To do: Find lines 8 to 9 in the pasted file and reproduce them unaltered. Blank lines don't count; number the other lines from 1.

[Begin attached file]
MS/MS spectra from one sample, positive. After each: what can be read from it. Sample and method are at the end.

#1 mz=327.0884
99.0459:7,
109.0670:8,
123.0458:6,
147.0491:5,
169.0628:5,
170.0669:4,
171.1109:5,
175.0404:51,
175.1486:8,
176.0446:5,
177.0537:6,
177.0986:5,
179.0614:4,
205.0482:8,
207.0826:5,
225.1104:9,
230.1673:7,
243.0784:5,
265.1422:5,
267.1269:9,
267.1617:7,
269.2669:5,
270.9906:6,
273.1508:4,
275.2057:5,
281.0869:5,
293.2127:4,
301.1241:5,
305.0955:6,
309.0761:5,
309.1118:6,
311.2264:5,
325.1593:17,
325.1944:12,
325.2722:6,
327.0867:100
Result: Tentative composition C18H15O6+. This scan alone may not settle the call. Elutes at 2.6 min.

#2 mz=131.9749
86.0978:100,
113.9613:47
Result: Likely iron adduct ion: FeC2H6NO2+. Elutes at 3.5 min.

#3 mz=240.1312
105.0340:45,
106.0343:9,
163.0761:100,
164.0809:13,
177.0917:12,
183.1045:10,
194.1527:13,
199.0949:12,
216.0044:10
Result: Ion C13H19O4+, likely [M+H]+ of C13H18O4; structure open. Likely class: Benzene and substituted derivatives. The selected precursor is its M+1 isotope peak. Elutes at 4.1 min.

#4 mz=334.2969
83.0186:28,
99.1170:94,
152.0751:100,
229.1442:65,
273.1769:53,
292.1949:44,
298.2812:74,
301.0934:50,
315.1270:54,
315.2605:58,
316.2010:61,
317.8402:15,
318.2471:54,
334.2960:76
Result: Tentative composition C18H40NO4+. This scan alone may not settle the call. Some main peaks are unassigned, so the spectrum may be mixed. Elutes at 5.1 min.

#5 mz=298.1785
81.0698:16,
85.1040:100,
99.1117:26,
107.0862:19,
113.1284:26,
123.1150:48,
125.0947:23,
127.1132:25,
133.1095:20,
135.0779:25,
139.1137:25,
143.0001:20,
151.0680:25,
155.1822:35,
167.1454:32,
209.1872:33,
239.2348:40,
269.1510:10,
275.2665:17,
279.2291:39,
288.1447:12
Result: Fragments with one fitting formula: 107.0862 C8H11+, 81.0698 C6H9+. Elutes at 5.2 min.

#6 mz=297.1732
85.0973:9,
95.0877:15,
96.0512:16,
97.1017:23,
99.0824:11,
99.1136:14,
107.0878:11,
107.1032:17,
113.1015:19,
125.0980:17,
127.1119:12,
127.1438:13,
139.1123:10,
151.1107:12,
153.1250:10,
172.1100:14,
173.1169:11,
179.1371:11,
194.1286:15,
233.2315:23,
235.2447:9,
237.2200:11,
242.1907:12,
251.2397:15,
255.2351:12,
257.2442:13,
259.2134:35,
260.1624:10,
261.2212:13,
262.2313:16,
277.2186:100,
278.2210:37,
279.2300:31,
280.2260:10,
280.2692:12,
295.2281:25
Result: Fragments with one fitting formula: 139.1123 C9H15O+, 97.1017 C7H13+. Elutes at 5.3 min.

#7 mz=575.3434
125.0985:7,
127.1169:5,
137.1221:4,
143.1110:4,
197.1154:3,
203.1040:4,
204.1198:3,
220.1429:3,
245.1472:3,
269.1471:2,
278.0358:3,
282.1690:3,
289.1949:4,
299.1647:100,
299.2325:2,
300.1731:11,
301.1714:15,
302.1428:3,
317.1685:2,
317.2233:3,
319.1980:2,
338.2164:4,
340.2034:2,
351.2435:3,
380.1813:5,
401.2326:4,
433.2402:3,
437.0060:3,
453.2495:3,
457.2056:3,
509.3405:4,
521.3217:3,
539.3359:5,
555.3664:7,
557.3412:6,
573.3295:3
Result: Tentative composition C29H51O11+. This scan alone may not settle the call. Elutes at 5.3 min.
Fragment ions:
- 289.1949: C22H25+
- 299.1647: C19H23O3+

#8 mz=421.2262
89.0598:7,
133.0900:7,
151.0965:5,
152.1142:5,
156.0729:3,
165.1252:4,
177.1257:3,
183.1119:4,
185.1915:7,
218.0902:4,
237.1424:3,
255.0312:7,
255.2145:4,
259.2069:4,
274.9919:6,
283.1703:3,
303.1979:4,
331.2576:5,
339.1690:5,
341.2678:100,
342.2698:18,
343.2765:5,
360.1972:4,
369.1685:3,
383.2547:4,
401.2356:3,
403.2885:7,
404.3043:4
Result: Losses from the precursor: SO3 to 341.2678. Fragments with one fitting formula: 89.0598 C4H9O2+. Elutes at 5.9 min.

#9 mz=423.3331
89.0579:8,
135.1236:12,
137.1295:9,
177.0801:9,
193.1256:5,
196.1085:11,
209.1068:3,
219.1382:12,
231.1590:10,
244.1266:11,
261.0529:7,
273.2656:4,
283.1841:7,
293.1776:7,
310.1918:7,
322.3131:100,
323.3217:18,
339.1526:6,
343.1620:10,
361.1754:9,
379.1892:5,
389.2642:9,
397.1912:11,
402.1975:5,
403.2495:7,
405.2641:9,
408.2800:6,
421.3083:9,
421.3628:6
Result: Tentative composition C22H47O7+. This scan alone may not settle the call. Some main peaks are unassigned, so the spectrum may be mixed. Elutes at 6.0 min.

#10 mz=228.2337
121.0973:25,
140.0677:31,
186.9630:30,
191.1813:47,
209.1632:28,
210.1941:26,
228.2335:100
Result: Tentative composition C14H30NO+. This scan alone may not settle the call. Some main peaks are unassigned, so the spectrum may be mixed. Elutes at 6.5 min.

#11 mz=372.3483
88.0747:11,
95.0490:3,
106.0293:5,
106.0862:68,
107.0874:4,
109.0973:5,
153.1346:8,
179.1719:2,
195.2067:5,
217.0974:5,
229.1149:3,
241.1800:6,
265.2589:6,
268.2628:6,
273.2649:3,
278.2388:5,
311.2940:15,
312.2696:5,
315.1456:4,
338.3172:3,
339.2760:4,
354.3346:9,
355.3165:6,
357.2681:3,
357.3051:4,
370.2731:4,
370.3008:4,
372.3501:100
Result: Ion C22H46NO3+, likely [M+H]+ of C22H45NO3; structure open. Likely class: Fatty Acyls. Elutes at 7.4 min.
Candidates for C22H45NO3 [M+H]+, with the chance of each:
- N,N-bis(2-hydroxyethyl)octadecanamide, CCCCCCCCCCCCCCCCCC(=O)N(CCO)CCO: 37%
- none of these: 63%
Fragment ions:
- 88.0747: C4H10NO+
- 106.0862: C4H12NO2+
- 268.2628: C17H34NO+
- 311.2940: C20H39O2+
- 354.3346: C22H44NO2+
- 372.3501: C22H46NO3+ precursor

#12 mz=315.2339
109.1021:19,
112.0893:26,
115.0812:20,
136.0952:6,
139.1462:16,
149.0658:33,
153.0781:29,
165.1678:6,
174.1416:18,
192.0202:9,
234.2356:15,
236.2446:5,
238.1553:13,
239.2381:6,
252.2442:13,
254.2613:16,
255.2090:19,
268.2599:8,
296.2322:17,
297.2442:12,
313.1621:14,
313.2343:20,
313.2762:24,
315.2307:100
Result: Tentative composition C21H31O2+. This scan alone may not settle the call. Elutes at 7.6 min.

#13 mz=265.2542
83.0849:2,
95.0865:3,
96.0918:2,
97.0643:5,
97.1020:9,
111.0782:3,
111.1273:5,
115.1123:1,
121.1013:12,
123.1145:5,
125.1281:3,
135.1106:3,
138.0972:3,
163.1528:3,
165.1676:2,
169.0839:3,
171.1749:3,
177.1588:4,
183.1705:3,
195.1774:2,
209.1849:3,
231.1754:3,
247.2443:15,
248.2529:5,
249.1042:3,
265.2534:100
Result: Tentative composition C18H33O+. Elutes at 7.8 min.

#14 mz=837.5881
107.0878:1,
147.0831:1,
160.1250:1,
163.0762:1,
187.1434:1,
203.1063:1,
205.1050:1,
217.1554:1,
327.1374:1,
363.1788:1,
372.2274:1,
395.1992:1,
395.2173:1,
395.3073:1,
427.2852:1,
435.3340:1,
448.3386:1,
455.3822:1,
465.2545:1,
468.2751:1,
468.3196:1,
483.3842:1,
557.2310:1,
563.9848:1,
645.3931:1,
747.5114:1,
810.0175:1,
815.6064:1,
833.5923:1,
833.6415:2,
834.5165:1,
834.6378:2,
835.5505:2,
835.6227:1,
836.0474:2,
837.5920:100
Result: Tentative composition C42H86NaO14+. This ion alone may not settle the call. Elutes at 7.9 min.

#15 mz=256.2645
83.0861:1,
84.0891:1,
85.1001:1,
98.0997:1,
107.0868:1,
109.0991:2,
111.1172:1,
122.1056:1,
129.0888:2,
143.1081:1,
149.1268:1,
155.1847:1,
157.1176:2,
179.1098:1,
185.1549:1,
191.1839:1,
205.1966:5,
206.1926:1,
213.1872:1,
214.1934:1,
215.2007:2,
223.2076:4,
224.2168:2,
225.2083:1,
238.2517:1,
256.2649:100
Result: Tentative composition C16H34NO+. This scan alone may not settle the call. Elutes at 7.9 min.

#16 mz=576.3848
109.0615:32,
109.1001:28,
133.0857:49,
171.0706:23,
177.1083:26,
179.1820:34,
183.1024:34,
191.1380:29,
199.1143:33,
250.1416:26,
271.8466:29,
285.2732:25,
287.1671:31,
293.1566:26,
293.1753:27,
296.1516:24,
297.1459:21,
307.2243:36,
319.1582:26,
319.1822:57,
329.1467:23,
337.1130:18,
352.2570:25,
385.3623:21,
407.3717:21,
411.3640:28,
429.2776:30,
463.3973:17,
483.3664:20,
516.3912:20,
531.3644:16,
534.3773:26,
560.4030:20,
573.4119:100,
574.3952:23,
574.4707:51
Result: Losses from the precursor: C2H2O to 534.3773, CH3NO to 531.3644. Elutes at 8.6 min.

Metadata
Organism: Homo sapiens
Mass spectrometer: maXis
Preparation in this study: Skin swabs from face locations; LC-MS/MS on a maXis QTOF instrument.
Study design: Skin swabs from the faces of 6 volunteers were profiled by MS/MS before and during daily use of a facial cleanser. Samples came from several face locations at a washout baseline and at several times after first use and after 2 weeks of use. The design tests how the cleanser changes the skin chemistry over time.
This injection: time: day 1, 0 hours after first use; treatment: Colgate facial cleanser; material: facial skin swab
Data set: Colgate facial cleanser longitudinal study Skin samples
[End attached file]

170.0669:4,
171.1109:5,